Kiki hadn't been visiting at the time Fifi began backriding. She only stopped by a few times with Fifi before she injured her toe. Luckily she came by regularly enough for a while that she could receive antibiotics and we could keep an eye on her. We can now recognize Kiki when she visits a possum box, because of the missing toe. When she tries to visit the house, Leena and Yoshi both try to force her to leave. When taking food from a human, Kiki would every once in a while bring her paw across in a kind of swiping motion - on one occasion, she left a scratch on my index finger that looked like an exclamation mark.

Leena & Yoshi

Leena is probably a bit over 3 years old, and we have had contact with her for over 2 years. With humans she is very gentle. For some time now she has found it necessary to police the nestboxes and prevent males from sleeping in them, but she herself has only used the nestboxes a few times in total. We are not sure why she is doing what she is doing, but it may be adding to her stress level. In late May 2010 (the time of writing), Leena is being treated for a staph infection near her eye. (The photo above shows Leena's usual appearance.) Up until now, Leena has never had a health issue. At present the infection has cleared up, and fur is beginning to grow back.

We now have more females in the area than ever before: Leena, Yoshi and Ninja. Kiki visits only occasionally, and might be just on the outside of this territory. She probably has another baby in her pouch at present, and in addition, both Leena and Yoshi have babies in the pouch. All of this may increase stress for all, and I am not sure what it means regarding the future.


Leena's third baby is Yoshi, a female with even more white at the tip of her tail than Fifi. Yoshi is currently (May 2010) here a lot, and is very bold about trying to take food from other possums. There is a small ceramic bowl into which we occasionally put muesli as a treat for possums - one day while Leena was in the house eating from the bowl, Yoshi snuck in and stole the whole bowl from under her - she took the bowl in her mouth and leapt into a tree - we had never seen a possum try to steal the bowl or take it outside before. When she was done with it, she dropped it into the garden without breaking it.


Kiki's second baby has been named Ninja (I have sometimes called her Batgirl). When she visits, she often creeps stealthily along the balcony floor, hiding behind pots and peering out from behind them. She seems pretty brave, willing to face Leena, Yoshi and other adult possums when she visits. I am not sure why she is tolerated yet Kiki is not, but it may have something to do with her age/lack of adult hormones, or that she can still escape onto small branches. When a possum stands up on its hind legs ready to strike, we call it a 'grizzly possum'. Above Ninja is not really in full grizzly possum mode.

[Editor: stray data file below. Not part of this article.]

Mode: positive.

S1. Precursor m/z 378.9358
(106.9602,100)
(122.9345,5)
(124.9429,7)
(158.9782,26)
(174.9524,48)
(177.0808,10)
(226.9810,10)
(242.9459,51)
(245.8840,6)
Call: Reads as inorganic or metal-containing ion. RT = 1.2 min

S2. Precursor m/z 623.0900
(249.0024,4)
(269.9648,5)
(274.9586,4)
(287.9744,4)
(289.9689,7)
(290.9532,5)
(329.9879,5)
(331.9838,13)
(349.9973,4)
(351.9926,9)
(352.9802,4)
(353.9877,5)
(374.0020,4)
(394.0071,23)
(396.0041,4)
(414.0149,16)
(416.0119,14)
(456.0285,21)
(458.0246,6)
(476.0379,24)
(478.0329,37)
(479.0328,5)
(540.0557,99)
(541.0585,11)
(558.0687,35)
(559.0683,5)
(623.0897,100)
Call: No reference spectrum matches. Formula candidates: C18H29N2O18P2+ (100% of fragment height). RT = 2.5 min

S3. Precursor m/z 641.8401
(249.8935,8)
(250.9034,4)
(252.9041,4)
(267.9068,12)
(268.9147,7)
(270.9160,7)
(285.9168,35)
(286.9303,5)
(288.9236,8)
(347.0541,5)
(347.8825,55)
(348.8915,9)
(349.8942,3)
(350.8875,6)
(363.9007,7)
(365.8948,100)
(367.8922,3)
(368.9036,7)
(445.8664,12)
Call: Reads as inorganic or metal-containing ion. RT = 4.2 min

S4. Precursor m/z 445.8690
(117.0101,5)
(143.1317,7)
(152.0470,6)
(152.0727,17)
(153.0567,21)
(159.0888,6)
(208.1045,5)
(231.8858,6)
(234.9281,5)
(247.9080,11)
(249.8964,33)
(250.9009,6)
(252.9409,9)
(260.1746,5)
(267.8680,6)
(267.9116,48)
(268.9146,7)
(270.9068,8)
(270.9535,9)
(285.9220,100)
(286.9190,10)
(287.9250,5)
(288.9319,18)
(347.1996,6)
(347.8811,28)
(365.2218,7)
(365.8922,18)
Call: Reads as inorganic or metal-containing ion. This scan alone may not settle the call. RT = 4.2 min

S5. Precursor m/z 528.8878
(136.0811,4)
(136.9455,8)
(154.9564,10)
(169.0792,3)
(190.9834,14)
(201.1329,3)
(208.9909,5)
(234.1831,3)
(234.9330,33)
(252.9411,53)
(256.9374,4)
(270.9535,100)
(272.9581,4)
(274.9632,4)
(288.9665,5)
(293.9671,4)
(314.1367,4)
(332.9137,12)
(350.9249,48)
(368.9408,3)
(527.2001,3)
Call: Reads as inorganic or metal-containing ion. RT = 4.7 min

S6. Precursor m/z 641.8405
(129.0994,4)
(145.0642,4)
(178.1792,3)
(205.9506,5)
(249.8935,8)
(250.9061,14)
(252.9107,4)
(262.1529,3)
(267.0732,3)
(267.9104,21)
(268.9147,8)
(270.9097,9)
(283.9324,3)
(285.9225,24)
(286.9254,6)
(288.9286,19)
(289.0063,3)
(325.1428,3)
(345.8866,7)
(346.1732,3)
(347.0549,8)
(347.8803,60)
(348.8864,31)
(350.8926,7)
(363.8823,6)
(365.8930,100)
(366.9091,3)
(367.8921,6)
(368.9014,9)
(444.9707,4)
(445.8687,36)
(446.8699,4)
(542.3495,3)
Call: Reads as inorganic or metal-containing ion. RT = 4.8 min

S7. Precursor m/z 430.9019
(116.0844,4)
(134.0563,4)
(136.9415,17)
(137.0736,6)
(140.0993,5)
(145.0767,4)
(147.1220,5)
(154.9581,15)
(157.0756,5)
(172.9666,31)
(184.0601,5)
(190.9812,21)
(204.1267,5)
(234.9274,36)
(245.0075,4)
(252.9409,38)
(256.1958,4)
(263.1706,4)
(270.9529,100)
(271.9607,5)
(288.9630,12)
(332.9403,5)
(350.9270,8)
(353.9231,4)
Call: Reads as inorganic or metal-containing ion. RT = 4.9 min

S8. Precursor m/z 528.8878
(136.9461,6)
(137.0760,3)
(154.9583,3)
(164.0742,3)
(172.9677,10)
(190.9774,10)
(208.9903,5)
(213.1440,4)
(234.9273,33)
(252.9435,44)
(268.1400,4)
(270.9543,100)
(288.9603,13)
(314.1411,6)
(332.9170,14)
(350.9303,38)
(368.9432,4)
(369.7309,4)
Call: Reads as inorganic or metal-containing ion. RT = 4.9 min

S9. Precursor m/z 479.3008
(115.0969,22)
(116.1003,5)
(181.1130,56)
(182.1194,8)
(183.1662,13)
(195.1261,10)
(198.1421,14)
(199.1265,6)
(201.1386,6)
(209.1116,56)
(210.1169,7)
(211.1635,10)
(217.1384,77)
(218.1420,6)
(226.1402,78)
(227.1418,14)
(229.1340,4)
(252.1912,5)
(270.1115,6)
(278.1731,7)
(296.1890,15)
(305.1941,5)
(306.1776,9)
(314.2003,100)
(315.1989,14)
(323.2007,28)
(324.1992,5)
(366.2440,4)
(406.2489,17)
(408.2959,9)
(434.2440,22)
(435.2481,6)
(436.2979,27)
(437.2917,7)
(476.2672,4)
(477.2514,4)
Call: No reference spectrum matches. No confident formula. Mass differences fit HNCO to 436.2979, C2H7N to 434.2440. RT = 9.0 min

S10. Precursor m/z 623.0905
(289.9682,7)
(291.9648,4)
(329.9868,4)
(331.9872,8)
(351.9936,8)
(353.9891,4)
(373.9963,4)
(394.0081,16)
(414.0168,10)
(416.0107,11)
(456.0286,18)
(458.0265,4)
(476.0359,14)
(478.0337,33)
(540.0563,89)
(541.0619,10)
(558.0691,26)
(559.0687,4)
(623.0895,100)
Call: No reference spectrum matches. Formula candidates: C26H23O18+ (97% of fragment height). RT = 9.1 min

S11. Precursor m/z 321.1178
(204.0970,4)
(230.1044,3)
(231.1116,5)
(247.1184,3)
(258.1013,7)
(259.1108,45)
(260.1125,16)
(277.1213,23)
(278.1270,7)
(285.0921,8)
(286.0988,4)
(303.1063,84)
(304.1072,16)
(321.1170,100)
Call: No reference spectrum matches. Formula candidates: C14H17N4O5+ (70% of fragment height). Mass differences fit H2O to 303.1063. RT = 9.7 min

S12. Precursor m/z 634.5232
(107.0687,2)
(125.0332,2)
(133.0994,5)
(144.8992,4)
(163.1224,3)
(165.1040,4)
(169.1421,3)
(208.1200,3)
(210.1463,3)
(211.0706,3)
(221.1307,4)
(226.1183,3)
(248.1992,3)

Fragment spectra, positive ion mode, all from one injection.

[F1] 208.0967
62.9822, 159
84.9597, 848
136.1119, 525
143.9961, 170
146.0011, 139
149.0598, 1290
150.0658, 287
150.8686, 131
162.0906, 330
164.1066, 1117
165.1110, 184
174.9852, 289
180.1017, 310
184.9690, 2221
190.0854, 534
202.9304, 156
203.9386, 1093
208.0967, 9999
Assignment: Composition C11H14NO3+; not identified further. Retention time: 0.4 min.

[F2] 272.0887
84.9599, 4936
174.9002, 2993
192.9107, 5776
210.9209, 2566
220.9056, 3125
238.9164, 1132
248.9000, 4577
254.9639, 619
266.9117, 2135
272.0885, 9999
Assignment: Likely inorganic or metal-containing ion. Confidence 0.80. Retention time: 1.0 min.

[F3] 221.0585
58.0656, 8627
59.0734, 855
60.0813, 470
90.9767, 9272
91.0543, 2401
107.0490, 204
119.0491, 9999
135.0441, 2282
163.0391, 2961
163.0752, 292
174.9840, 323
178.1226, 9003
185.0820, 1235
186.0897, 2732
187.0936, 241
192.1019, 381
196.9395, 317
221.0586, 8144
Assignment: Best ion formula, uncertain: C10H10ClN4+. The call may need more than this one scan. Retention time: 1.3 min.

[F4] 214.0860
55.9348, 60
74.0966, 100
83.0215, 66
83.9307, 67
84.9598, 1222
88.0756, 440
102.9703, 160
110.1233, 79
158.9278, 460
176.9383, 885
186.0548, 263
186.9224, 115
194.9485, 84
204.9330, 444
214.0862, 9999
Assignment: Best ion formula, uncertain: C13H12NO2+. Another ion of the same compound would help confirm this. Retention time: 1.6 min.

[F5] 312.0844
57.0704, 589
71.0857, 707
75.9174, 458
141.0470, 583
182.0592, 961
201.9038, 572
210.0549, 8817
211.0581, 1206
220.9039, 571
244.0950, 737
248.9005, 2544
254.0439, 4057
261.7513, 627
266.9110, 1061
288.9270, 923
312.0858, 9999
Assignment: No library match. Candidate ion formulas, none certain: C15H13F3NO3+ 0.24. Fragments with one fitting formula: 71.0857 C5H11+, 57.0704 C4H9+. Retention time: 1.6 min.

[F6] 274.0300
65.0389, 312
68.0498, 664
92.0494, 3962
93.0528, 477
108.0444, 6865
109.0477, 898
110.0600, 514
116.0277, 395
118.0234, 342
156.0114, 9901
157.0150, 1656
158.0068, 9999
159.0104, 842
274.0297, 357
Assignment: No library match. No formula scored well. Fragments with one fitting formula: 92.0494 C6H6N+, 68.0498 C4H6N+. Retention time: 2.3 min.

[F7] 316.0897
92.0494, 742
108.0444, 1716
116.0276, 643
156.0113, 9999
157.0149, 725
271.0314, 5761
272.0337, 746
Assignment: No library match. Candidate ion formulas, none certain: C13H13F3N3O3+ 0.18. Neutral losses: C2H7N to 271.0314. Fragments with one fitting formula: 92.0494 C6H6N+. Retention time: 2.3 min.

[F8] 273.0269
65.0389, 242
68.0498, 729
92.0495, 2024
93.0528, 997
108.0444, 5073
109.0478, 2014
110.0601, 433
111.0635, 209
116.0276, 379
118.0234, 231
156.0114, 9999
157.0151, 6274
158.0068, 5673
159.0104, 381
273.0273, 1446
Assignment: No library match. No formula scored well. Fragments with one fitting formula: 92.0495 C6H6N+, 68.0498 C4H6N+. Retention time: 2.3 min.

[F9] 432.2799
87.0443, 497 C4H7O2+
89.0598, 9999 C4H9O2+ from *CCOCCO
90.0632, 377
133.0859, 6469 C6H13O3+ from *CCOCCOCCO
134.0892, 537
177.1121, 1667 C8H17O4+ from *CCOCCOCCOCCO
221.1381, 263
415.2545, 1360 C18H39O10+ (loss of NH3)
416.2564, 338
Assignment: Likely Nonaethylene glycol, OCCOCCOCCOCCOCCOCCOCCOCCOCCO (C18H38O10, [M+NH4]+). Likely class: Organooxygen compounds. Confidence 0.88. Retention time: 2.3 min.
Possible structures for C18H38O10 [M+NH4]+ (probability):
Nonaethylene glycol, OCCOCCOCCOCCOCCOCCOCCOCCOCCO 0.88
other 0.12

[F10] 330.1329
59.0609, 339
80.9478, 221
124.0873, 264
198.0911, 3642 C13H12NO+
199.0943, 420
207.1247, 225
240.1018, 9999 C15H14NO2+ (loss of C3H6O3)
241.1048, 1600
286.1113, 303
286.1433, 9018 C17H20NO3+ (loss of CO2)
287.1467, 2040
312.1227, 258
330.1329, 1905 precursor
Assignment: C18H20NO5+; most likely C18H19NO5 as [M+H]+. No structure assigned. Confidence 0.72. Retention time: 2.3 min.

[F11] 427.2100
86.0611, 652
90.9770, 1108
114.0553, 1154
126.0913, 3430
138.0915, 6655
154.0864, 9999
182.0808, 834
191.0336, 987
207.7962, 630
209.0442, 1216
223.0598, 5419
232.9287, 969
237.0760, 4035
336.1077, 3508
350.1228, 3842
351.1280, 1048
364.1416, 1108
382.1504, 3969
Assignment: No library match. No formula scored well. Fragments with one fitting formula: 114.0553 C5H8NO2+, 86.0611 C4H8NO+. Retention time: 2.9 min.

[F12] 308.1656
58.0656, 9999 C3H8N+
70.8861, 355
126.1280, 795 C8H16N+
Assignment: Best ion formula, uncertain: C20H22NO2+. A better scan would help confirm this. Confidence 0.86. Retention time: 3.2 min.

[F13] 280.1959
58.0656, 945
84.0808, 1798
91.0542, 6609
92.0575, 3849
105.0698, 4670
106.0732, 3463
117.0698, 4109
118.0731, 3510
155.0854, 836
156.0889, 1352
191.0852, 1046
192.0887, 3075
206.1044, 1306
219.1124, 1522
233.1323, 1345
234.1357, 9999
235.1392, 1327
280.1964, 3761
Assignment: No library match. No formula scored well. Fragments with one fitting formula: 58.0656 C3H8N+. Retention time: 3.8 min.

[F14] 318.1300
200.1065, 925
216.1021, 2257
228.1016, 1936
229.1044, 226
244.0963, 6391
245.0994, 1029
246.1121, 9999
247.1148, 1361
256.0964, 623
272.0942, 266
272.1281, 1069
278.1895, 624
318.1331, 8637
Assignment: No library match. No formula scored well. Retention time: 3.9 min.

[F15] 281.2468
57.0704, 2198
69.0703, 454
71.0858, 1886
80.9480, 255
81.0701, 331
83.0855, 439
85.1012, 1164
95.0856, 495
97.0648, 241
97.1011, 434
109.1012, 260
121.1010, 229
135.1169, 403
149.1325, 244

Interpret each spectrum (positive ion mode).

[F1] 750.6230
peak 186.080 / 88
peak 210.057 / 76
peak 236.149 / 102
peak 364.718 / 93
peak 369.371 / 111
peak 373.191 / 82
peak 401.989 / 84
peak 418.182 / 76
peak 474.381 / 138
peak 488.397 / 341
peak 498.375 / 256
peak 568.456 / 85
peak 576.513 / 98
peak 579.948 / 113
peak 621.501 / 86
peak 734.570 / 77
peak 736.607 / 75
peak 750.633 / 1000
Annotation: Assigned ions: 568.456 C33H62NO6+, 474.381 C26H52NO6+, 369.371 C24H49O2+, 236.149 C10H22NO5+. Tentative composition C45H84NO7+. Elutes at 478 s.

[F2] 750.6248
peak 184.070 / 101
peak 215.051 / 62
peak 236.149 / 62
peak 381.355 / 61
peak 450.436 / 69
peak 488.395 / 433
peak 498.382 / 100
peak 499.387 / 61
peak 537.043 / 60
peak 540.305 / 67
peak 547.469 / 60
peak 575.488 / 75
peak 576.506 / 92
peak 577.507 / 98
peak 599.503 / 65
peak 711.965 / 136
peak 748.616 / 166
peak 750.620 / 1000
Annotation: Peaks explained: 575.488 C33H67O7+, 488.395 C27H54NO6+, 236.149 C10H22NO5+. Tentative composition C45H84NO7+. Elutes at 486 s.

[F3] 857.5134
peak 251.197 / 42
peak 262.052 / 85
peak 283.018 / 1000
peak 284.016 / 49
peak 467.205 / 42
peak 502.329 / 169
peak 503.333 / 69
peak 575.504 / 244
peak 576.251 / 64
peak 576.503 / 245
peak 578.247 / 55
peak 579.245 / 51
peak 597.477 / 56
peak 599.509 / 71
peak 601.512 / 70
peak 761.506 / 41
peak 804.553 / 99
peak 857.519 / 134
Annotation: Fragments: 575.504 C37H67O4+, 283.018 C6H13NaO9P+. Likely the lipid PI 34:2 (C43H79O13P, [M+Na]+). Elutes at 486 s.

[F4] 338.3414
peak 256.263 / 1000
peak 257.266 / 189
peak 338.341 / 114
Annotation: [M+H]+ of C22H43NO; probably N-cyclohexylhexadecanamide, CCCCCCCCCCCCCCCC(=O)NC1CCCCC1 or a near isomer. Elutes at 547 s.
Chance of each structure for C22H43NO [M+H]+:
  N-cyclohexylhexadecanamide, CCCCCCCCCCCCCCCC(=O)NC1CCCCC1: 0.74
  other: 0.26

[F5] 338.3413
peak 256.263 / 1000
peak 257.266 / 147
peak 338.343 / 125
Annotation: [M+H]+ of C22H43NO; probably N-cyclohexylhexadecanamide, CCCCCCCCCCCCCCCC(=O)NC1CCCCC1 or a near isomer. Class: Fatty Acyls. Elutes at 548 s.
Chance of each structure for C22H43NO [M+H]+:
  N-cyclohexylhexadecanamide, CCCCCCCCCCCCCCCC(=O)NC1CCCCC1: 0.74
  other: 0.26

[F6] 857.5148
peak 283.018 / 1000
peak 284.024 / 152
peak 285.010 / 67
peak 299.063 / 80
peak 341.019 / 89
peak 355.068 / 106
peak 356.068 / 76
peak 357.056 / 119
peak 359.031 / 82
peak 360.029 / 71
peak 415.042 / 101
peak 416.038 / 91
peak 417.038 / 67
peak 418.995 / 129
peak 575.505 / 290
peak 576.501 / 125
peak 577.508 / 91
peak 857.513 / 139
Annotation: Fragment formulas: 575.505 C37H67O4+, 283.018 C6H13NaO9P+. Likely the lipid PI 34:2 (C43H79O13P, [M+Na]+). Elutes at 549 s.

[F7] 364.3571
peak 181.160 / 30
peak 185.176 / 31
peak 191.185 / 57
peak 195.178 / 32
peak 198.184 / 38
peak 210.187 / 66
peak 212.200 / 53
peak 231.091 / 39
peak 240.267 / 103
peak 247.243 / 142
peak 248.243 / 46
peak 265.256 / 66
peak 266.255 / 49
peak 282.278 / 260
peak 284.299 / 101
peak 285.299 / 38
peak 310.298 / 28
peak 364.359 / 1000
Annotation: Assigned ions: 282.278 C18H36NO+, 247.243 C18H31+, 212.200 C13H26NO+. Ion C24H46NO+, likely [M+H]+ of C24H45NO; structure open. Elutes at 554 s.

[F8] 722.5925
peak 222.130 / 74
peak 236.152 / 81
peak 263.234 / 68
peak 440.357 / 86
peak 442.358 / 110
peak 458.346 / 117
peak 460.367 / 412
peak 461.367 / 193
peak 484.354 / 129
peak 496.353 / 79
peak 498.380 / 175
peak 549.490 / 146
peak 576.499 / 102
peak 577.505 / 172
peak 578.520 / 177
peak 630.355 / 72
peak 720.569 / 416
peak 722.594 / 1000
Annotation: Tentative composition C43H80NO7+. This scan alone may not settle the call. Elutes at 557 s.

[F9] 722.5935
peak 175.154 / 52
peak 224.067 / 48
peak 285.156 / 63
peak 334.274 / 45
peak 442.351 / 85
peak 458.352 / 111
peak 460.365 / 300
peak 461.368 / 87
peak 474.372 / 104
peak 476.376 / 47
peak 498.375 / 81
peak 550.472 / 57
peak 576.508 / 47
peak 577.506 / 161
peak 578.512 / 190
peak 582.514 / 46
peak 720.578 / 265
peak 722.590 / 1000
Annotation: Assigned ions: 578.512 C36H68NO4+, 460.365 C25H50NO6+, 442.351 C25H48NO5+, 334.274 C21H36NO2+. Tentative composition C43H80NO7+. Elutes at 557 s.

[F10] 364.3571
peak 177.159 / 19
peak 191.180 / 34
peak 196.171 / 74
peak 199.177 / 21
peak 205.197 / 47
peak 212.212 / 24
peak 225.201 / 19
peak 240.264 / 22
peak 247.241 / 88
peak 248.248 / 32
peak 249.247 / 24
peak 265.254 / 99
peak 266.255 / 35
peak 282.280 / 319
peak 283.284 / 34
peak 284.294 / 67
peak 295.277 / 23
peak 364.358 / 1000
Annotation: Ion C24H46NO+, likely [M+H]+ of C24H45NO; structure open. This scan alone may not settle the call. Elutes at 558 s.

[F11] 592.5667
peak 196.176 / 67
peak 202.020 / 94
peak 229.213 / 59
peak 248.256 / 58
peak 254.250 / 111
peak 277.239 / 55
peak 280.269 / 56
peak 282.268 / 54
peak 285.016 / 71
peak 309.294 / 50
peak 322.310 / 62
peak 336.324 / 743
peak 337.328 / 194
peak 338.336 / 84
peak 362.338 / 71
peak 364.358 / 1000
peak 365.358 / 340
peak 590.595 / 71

Nestboxes 6 & 3

There is considerably more vegetation in the yard than when we first had contact with possums. We now have 6 nestboxes (GK made all of them himself and hooked up cameras in all.) GK is considering putting up more 'possum apartments' in the garage. Boxes 1, 3, 4 & 5 are brushtail boxes. Box 2 was originally designed to be a ringtail box, but brushtails have used it more often than ringtails so far. Box 6 is a sugar glider box. So far, the sugar glider box has only been used by ants.

In the past on the Possum TV site, I have perpetuated some misinformation, such as 'ringtails are more social than brushtails' and I may also have given a misleading impression about how likely nestboxes are to be used once put up. Many of the nestboxes here have remained empty, while possums have chosen instead to sleep in the garage roller door, or a stack of tires in the garage.

Leena has even chased or hauled males out of nestboxes just as they are settling down to sleep for the day. We are not sure why this is, but maybe it represents an instinctual attempt at population control.


This does not look comfortable! but in having thick skin and fur, I suppose it is like having a built-in quilt or comforter. (Above Yoshi rests in the garage roller door for the day.)


Here is Yoshi in a stack of two tires, on a shelf high in the garage.

The reality is that healthy female brushtails can have two babies per year. If you do the math, it isn't possible that all of the babies and adults can continue to live and breed indefinitely.

The more experience we have with possums, the more likely we are to pick up about the realities of possum existence and struggle for survival. Cats, dogs, cars, and human habitation all pose threats to wildlife. The neighbourhood has been undergoing development for some years now, and is likely to continue to do so for considerably longer. There are fewer spots for possums, and increased competition for those that are available, and meanwhile, new possums continue to be born.

If you had told me several years ago that I would be treating possums with antibiotics, I wouldn't have believed it. It's a difficult dilemma: am I overinvolved with possums, and should they be left to their own devices? The trouble is that in consenting to have contact with them on an ongoing basis, and deciding to feed them, greater awareness results. It is too difficult to shut out perception of the changes and difficulties that arise. I either have to ignore them completely, or try to help those who are experiencing obvious discomfort or distress.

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Note: I receive both antibiotics and advice from a vet who has extensive experience with treating wildlife - Dr Jim Pollock.